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Maybe better than an ordinary biography

I have only seen a few Keaton shorts. I don't consider myself to be a huge fan, though I did enjoy those shorts, and might enjoy watching others. So I was not sure how I feel about this book. But I found it very enjoyable overall, though never quite as much fun as actually watching a Keaton movie. The thing about this book is that it is kind of a mash-up. Part biography of Keaton, and part history of the 20th Century as it related to Keaton. Those looking for a very detailed biography of Keaton might be disappointed. There is a lot of detail here, but I'm sure other biographies have even more. For me, the level of biographical detail seemed just right. I am not trying to become a Keaton scholar. While a book focused narrowly on Keaton might have some dull moments, or a lot of dull moments, this book has the advantage of going off on tangents that enliven the narrative. So, for instance, I learned something about the founding of Alcoholics Anonymous, a bit about the history of the circus in France and something about the difficulty of working under the hot lights of early cinema. My only complaint is that I felt the narrator read her book a little too fast. But this was easily corrected by adjusting the narration speed on my computer.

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What an achievement!

Congrats to Dana Stevens on her fantastic jobs as researcher, writer and reader. I especially love the side issues she gets into such as Robert Sherwood’s life and his reviews of Buster’s work. Love the story from Geraldine Chaplin.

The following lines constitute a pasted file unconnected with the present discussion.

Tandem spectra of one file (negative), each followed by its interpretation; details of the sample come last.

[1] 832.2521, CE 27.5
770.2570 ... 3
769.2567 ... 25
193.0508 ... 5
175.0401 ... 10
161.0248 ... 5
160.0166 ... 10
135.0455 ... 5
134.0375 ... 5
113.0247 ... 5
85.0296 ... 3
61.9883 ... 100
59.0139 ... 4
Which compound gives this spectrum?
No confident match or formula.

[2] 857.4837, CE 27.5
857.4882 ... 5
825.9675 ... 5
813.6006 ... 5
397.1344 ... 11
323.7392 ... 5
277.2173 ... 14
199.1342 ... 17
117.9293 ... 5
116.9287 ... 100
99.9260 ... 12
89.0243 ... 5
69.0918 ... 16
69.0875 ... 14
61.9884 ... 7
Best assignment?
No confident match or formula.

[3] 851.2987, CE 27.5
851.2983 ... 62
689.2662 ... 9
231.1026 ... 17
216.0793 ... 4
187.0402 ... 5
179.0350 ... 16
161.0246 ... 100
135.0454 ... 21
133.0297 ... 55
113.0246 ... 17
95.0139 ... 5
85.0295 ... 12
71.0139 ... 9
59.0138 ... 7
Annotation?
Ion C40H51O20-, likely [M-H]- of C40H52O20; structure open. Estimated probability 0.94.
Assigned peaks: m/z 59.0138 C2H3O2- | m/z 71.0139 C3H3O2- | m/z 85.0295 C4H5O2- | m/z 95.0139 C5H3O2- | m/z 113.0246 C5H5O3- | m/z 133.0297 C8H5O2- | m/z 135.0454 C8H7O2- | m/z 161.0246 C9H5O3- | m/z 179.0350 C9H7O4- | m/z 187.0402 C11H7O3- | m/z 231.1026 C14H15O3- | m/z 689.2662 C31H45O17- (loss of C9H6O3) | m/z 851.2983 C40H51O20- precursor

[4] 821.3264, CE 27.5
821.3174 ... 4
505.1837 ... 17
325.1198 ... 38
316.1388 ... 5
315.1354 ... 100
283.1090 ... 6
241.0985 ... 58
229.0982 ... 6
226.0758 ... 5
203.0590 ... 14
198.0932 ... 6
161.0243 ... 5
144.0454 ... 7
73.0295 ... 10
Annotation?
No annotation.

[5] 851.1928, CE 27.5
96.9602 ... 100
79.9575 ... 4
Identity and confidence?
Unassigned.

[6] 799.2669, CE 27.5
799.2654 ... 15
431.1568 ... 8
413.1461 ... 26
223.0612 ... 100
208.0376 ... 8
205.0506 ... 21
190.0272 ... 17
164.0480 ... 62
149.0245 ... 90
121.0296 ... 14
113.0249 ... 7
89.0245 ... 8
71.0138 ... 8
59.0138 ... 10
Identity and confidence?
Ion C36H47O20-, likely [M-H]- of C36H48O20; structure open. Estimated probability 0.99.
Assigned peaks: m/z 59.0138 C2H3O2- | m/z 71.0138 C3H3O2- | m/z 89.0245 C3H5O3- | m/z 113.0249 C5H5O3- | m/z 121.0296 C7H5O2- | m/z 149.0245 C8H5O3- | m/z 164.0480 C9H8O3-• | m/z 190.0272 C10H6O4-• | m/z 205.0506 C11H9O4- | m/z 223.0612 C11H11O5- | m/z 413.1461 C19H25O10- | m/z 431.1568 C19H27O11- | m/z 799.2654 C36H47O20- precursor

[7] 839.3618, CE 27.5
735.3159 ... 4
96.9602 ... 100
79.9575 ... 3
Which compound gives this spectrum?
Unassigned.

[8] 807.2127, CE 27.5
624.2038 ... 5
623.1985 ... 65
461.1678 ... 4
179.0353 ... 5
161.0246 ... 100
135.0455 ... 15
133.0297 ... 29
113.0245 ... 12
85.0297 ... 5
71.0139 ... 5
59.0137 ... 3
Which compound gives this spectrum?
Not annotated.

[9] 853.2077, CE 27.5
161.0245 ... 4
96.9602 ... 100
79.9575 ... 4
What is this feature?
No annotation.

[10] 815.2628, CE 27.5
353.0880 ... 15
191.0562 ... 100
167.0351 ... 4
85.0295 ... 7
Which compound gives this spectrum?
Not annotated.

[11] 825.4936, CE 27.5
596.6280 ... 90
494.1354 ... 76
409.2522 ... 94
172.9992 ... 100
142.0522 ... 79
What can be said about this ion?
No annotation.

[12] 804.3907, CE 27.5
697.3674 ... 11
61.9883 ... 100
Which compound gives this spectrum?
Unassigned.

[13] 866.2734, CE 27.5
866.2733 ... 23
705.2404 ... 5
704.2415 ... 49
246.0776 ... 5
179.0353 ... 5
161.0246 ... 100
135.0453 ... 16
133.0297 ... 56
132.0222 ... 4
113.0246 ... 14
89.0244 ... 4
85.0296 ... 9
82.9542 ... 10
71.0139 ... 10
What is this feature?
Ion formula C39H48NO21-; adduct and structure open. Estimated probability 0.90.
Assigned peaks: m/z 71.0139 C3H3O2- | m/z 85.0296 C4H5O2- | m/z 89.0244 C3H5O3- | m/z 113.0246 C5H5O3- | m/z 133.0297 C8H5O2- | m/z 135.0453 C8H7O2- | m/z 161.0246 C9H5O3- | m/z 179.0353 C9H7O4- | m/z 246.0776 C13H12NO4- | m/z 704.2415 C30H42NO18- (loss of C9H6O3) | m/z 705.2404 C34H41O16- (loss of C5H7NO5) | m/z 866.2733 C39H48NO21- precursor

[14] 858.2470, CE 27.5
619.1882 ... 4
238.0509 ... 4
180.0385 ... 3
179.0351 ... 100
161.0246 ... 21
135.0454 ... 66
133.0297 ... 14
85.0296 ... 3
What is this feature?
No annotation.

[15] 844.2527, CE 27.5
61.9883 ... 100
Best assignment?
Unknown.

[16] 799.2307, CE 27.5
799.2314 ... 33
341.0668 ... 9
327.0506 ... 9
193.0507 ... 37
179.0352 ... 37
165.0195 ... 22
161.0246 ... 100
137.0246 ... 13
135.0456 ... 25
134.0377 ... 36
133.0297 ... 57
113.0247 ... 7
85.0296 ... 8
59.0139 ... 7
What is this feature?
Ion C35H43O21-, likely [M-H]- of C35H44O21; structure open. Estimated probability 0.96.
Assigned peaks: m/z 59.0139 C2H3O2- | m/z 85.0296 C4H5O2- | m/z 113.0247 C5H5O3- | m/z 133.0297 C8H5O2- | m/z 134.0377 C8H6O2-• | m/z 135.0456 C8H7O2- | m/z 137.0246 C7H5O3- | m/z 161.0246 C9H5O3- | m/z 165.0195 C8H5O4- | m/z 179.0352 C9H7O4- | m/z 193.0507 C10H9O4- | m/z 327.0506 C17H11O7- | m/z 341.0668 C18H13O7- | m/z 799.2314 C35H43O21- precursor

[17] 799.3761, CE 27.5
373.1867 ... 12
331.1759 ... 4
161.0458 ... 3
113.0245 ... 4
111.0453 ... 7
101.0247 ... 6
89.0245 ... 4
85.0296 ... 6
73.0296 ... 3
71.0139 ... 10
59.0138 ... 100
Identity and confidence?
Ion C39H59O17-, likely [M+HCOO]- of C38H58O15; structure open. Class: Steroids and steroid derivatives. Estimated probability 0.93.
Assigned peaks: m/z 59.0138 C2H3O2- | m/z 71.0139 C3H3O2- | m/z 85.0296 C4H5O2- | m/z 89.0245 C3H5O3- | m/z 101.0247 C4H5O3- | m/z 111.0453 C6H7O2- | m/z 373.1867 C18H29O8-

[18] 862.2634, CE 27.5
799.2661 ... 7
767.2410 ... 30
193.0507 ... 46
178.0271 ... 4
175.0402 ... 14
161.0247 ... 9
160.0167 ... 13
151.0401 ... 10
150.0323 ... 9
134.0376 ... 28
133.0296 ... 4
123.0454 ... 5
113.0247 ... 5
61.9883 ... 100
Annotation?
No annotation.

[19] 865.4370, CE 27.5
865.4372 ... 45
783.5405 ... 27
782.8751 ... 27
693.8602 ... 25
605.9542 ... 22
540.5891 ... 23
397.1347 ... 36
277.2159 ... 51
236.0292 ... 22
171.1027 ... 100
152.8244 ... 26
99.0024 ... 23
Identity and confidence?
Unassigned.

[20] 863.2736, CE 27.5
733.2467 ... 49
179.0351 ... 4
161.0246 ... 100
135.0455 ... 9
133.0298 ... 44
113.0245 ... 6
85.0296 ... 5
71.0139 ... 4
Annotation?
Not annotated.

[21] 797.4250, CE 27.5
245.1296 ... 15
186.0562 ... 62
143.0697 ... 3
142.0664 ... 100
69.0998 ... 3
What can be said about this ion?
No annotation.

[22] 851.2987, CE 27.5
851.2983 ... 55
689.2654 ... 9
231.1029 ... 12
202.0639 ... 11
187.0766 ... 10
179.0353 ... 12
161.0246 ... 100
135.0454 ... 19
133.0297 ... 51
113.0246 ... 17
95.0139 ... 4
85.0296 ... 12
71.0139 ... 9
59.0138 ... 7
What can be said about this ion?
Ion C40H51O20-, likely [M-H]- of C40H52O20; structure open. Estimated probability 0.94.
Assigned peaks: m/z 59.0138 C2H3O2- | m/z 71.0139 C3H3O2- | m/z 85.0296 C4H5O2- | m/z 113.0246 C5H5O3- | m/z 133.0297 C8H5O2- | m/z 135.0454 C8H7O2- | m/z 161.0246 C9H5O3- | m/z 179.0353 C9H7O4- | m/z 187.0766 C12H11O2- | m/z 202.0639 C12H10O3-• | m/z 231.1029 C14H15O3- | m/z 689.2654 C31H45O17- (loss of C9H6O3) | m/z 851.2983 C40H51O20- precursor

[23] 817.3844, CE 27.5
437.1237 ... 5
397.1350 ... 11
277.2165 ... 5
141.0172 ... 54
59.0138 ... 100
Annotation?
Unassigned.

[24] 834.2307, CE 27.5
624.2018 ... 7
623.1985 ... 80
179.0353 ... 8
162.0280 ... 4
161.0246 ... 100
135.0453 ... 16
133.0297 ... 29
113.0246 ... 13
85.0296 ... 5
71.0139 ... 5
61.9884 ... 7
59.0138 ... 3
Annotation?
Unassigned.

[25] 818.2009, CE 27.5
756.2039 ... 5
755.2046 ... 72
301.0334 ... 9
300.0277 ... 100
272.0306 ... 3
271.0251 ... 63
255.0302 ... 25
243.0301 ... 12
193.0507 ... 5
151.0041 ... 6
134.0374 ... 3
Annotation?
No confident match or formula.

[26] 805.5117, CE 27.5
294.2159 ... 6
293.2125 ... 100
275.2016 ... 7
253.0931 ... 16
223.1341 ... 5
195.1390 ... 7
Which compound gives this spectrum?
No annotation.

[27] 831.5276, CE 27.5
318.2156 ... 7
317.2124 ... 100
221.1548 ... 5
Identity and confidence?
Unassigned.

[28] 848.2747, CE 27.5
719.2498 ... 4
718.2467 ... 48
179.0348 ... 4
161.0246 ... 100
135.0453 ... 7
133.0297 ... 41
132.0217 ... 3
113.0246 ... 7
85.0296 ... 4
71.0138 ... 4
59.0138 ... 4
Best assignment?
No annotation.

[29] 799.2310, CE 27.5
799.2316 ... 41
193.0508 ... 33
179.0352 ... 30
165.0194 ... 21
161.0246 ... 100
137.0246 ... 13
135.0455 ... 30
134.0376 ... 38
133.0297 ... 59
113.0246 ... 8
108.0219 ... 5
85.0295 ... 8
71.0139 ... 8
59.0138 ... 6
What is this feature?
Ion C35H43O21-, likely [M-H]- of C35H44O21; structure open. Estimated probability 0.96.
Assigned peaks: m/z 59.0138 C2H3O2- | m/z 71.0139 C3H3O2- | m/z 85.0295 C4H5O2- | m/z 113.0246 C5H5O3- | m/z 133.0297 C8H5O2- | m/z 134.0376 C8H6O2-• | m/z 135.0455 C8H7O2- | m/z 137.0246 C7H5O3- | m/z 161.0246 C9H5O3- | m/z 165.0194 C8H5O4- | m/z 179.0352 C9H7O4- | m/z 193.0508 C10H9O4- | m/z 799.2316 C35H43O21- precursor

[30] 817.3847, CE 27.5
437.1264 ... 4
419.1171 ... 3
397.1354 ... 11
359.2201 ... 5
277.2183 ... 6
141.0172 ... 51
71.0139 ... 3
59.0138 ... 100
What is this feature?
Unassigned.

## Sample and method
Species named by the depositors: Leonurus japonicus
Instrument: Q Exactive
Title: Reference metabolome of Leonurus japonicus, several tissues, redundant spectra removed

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More than a biography!

From Charlie Chaplin to Louie B Mayer, to Irving Thalberg to Lucille Ball the author enriches the story of Keaton by writing of key people around him and of his many talents. The book includes a great overview of the development of movies from the silent era to the time of Keaton’s death. The author is a good narrator of her book.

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The fates converged...

... to lead me to this fine biography, and to an appreciation of the work of an entertainment genius.

Having been born in late 1954, I was familiar with Buster's name and face, but not with his work. I recently saw a review of Sherlock Jr. as a forgotten classic, watched it in amazement, listened to an interview with Dana Stevens, all within the span of a few days, and added this book to my library. Setting aside a few other books I was reading, I could have listened to this in one day. To me, it was that good.

I appreciate Ms. Stevens including mention of Buster's works in later life, which I will add to my viewing list. It's sad, to me, that Buster never took the opportunity to audition for the part of Lucky in Waiting for Godot. To see him playing opposite Zero Mostel and Burgess Meredith would have been a treat.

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A well written tribute

I really enjoyed this tribute to one of greatest of all time. Thank you!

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  • Anonymous User
  • 05-10-22

Exceptional

Fascinating and compelling. I shall now submerse myself in Buster Keaton features and shorts and I’ll go back and read again.
Throughly enjoyed this brilliantly researched and paced book.